Senate Passes Child Pornography Victims Enhanced Federal Civil Remedies Bill
The Senate today by unanimous consent passed legislation led by Senators Dianne Feinstein (D-Calif.), John Thune (R-S.D.), Bill Nelson (D-Fla.), Susan Collins (R-Maine), Joe Donnelly (D-Ind.), Todd Young (R-Ind.) and Elizabeth Warren (D-Mass.) to require amateur athletics governing bodies to report sex-abuse allegations immediately to local or federal law enforcement, or a child-welfare agency designated by the Justice Department.
The bill further authorizes the U.S. Center for Safe Sport to ensure that aspiring Olympic athletes can report allegations of abuse to an independent and non-conflicted entity for investigation and resolution, and to make sure that all national governing bodies follow the strictest standards for child abuse prevention and detection.
Most importantly for victims of child pornography, the bill reforms Masha’s Law found at 18 U.S.C. 2255 by significantly enhancing federal civil remedies for victims of child pornography. S. 534, The Protecting Young Victims from Sexual Abuse and Safe Sport Authorization Act of 2017, updates Masha’s Law as follows:
- Clarifies that the $150,000 statutory damages clause is “liquidated damages”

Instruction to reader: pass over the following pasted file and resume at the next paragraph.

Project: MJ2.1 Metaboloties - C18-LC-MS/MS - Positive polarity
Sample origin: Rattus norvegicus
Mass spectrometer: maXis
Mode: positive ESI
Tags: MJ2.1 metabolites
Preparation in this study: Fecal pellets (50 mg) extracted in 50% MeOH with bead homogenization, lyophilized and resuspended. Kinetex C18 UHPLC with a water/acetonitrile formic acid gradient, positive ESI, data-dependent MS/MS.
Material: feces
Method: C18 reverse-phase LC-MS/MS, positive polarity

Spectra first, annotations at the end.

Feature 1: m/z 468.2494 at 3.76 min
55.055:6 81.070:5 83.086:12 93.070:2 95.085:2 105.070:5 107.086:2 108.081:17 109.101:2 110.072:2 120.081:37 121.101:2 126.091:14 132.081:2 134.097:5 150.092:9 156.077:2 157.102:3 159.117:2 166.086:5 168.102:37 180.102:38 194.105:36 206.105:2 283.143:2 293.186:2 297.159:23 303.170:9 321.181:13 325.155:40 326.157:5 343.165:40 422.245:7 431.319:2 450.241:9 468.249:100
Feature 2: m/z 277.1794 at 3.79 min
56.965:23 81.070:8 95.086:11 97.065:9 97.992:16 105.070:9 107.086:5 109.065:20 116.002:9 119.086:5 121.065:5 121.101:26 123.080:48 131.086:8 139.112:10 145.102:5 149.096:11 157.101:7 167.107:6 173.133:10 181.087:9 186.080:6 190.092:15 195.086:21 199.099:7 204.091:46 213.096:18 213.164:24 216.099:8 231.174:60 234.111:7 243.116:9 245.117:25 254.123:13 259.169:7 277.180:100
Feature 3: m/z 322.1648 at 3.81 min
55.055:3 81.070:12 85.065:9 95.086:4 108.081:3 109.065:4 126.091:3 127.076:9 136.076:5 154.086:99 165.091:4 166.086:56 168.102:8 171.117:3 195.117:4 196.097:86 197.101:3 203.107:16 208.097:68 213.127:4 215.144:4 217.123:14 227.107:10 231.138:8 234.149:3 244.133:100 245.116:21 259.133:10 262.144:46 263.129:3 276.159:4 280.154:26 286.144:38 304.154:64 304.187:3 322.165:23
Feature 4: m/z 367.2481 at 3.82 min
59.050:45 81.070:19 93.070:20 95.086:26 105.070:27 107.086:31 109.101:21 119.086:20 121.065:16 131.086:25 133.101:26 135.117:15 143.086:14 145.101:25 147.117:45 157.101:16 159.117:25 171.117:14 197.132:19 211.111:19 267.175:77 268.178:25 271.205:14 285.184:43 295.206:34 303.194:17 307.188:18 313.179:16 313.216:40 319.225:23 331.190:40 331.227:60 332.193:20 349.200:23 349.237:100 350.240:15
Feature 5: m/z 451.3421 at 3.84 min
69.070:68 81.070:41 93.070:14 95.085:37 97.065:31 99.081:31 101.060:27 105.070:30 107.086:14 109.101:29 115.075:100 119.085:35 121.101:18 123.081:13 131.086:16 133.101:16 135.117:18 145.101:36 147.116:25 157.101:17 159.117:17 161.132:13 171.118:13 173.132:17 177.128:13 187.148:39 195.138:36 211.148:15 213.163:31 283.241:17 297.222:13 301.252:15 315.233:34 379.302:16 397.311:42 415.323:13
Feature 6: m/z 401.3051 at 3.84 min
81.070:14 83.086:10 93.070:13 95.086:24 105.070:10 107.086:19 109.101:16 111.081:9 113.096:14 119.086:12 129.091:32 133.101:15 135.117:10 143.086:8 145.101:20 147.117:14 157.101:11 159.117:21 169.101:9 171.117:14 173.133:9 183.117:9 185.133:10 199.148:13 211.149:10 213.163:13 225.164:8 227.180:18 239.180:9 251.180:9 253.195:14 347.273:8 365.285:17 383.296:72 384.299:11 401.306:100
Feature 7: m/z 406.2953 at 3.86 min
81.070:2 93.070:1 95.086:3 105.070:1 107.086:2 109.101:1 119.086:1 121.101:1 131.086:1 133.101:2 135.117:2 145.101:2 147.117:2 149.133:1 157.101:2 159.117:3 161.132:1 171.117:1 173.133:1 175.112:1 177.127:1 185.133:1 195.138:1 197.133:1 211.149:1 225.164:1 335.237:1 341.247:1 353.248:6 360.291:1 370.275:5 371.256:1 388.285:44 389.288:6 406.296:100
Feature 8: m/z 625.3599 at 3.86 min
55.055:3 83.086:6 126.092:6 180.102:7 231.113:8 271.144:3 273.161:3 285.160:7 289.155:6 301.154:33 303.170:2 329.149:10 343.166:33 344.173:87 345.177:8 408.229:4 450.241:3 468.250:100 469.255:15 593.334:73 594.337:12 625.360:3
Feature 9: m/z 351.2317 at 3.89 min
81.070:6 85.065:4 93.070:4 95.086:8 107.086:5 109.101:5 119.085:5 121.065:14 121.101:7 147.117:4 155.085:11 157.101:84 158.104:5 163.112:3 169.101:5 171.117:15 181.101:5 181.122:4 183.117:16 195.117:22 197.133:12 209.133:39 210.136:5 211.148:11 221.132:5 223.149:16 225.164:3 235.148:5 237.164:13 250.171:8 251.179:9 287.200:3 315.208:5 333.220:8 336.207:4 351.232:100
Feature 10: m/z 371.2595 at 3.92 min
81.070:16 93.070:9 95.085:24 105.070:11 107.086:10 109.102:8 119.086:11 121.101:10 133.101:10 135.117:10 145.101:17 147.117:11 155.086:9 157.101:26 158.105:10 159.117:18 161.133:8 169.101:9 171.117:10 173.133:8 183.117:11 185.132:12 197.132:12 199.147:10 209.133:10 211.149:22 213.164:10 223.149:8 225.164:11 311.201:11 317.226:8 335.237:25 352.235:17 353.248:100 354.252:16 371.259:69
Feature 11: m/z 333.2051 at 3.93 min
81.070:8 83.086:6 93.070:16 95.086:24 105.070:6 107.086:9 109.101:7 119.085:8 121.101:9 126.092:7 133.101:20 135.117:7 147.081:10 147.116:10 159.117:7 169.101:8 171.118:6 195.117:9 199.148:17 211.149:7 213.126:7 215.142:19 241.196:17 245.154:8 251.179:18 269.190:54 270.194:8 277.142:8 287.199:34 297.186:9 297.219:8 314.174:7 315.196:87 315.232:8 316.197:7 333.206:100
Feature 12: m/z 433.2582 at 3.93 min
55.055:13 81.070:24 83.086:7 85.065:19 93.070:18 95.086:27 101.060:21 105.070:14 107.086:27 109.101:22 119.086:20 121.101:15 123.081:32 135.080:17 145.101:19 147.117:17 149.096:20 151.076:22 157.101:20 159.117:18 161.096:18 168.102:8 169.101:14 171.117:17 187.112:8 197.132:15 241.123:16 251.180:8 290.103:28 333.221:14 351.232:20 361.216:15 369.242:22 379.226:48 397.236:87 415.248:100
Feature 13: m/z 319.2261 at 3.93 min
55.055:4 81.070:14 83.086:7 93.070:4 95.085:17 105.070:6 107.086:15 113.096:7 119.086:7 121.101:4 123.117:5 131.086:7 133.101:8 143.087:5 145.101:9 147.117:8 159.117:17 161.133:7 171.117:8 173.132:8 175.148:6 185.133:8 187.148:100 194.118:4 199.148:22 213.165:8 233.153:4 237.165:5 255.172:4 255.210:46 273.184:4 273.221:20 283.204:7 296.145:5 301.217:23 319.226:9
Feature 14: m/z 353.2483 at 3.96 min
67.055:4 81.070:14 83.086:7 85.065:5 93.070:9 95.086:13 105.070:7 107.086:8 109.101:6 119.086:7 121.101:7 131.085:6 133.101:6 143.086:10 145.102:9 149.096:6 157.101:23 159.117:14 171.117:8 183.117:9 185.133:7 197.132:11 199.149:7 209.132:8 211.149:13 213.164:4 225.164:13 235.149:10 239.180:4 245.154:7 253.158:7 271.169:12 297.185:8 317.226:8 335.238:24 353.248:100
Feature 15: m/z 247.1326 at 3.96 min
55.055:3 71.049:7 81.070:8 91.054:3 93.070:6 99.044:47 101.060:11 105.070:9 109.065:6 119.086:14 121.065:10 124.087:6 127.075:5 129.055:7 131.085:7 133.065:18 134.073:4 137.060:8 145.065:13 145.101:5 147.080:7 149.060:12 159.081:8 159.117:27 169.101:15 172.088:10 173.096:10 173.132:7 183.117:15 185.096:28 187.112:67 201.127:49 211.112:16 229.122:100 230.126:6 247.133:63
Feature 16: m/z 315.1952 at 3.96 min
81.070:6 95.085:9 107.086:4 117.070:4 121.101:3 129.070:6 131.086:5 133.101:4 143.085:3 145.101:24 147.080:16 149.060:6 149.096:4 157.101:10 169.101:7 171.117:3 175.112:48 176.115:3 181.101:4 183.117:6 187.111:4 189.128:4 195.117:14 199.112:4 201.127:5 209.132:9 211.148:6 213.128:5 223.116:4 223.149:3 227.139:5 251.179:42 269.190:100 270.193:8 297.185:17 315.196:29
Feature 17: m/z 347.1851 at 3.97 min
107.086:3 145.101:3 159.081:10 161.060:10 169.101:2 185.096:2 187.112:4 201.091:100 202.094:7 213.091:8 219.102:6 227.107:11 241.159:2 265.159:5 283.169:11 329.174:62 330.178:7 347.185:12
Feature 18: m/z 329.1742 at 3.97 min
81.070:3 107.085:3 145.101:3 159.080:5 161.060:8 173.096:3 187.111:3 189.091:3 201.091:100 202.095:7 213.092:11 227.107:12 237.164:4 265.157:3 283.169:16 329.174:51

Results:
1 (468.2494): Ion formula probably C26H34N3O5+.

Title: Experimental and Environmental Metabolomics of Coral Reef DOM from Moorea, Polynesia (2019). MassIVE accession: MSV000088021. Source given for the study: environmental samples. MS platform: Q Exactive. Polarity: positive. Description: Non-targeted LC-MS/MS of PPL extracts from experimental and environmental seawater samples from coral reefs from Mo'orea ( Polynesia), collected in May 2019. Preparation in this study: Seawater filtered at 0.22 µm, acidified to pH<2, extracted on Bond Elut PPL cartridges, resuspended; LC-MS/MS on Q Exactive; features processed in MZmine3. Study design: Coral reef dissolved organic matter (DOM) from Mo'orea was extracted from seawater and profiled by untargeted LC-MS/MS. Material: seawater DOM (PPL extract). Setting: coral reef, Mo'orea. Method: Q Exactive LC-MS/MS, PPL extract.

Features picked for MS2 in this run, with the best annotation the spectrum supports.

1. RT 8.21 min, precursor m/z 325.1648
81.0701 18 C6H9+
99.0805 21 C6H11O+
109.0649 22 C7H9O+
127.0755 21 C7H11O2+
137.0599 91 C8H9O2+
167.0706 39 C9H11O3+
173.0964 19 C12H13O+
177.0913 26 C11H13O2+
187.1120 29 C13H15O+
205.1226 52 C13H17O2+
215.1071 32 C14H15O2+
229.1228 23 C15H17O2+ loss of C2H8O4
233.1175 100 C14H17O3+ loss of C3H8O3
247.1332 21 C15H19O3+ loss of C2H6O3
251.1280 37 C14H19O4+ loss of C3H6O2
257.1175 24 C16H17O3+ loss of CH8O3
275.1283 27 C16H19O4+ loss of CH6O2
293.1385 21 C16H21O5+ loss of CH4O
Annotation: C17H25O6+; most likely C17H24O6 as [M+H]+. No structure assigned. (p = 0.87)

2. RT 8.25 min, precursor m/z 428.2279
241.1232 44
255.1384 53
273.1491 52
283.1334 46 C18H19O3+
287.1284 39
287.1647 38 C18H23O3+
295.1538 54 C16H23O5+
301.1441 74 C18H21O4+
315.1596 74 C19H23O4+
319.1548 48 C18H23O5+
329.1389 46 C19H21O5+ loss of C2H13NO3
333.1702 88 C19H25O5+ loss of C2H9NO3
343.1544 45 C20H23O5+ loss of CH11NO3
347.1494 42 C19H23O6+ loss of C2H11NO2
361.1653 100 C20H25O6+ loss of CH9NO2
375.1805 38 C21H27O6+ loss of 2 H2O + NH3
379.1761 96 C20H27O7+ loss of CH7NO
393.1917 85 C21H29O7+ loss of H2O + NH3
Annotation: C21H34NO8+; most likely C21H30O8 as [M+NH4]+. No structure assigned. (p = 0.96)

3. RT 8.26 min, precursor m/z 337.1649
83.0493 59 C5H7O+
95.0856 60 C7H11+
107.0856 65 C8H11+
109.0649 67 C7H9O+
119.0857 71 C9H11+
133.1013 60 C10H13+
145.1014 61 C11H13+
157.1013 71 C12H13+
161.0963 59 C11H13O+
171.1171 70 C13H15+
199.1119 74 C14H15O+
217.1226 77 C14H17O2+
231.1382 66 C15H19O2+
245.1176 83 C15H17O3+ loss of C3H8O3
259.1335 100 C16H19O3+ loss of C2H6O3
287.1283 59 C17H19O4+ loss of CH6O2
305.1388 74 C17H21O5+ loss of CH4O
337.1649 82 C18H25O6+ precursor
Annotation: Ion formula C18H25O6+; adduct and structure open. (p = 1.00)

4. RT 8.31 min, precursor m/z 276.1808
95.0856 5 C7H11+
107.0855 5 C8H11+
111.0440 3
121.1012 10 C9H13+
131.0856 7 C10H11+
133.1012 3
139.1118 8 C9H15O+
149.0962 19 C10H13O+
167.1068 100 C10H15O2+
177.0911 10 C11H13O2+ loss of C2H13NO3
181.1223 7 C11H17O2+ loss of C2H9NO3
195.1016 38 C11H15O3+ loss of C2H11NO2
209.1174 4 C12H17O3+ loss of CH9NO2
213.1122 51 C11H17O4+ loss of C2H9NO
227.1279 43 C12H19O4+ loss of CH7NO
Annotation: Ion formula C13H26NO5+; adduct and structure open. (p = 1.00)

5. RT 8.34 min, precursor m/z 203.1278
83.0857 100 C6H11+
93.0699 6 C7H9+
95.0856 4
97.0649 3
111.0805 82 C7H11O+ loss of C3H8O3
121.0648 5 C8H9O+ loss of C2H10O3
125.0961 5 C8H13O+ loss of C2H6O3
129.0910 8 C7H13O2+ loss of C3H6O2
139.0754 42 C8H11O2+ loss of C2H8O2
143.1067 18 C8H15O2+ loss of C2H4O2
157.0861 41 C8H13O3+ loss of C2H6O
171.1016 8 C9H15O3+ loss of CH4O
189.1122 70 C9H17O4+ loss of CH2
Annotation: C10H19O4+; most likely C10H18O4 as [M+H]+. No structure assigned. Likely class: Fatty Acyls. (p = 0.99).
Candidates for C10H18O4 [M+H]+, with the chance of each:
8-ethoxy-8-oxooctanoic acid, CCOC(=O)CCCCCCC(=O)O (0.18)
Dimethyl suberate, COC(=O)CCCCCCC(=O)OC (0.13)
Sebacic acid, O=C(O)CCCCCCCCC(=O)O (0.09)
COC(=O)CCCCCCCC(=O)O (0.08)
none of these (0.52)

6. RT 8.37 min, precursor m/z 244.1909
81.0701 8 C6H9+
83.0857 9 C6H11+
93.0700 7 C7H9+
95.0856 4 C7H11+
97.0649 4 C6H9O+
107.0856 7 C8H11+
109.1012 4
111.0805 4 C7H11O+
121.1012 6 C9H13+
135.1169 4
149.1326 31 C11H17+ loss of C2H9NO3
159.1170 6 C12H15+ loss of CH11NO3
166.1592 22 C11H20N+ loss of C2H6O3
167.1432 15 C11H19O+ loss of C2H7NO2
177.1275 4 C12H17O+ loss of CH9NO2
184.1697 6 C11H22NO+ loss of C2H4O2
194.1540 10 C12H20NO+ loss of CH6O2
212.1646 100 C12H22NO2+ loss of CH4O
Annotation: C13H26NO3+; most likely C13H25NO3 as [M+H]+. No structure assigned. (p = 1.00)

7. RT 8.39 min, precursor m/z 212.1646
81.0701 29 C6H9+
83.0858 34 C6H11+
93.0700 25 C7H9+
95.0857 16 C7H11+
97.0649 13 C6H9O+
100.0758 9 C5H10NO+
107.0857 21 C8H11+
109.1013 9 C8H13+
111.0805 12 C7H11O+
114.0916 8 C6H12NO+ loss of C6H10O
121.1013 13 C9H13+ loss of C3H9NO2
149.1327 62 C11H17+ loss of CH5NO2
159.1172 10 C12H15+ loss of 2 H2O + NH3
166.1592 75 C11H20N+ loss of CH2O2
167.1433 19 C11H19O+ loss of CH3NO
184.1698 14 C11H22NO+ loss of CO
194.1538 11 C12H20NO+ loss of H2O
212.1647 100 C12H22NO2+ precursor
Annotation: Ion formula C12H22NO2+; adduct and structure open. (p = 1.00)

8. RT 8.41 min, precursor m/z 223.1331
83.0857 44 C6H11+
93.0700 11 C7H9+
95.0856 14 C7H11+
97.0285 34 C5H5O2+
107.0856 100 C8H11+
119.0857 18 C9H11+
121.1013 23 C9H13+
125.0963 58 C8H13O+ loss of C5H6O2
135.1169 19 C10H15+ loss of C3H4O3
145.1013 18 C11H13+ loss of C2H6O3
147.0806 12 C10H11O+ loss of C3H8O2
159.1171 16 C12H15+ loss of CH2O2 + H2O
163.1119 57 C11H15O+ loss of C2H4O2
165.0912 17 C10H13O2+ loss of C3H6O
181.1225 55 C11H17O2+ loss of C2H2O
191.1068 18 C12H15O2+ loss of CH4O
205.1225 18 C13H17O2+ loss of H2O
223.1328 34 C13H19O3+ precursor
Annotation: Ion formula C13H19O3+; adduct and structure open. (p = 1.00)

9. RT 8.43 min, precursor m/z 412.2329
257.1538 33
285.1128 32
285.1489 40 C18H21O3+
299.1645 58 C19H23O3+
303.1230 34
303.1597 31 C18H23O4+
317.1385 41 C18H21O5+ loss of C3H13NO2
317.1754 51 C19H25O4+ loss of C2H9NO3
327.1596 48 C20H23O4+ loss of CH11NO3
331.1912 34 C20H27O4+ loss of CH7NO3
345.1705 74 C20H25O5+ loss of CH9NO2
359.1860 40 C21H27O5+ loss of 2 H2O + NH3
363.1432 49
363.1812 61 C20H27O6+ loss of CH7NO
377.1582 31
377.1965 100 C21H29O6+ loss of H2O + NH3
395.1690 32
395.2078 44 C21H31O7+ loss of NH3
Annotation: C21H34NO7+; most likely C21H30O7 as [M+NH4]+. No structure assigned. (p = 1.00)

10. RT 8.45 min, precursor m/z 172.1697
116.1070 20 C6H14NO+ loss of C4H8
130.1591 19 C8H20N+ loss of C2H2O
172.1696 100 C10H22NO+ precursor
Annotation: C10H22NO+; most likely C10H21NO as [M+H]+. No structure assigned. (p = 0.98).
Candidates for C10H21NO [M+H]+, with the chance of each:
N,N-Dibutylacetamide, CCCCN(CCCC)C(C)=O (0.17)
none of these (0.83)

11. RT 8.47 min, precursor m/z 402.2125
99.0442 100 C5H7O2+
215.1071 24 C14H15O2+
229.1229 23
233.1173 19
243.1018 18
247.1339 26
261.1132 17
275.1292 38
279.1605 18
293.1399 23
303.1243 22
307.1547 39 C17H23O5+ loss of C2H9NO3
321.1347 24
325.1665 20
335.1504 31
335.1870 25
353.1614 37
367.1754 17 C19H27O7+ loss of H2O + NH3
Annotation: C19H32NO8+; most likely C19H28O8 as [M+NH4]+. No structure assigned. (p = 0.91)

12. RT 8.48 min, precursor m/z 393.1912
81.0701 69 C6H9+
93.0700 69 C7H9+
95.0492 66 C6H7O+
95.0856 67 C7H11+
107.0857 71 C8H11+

- Clarifies that victims can elect “actual damages” OR $150,000 in “liquidated damages”
- Adds “other litigation costs reasonably incurred” to statutorily recoverable losses
- Specifically allows courts to award punitive damages
- Specifically allows courts to award “such other preliminary and equitable relief as the court determines to be appropriate”
- Extends the statute of limitations to 10 years after the victim turns age 18
- Adds a “reasonably discovered” provision to the statute of limitations – plaintiffs will have 10 years after they reasonably discover “the violation” or “injury” to file their action
- Adds a provision providing for national venue
- Adds a provision providing for national service of process
These long-sought critical reforms will empower victims of child pornography to hold offenders responsible not only in criminal court, but in federal civil court as well. Advocates for child pornography victims have been seeking these changes for over five years. We congratulate the Senate for their hard work on this bill and the House for passing a substantially similar bill in May. The bill is expected to move quickly to final passage and the president’s signature.Protecting Young Victims from Sexual Abuse and Safe Sport Authorization Act of 2017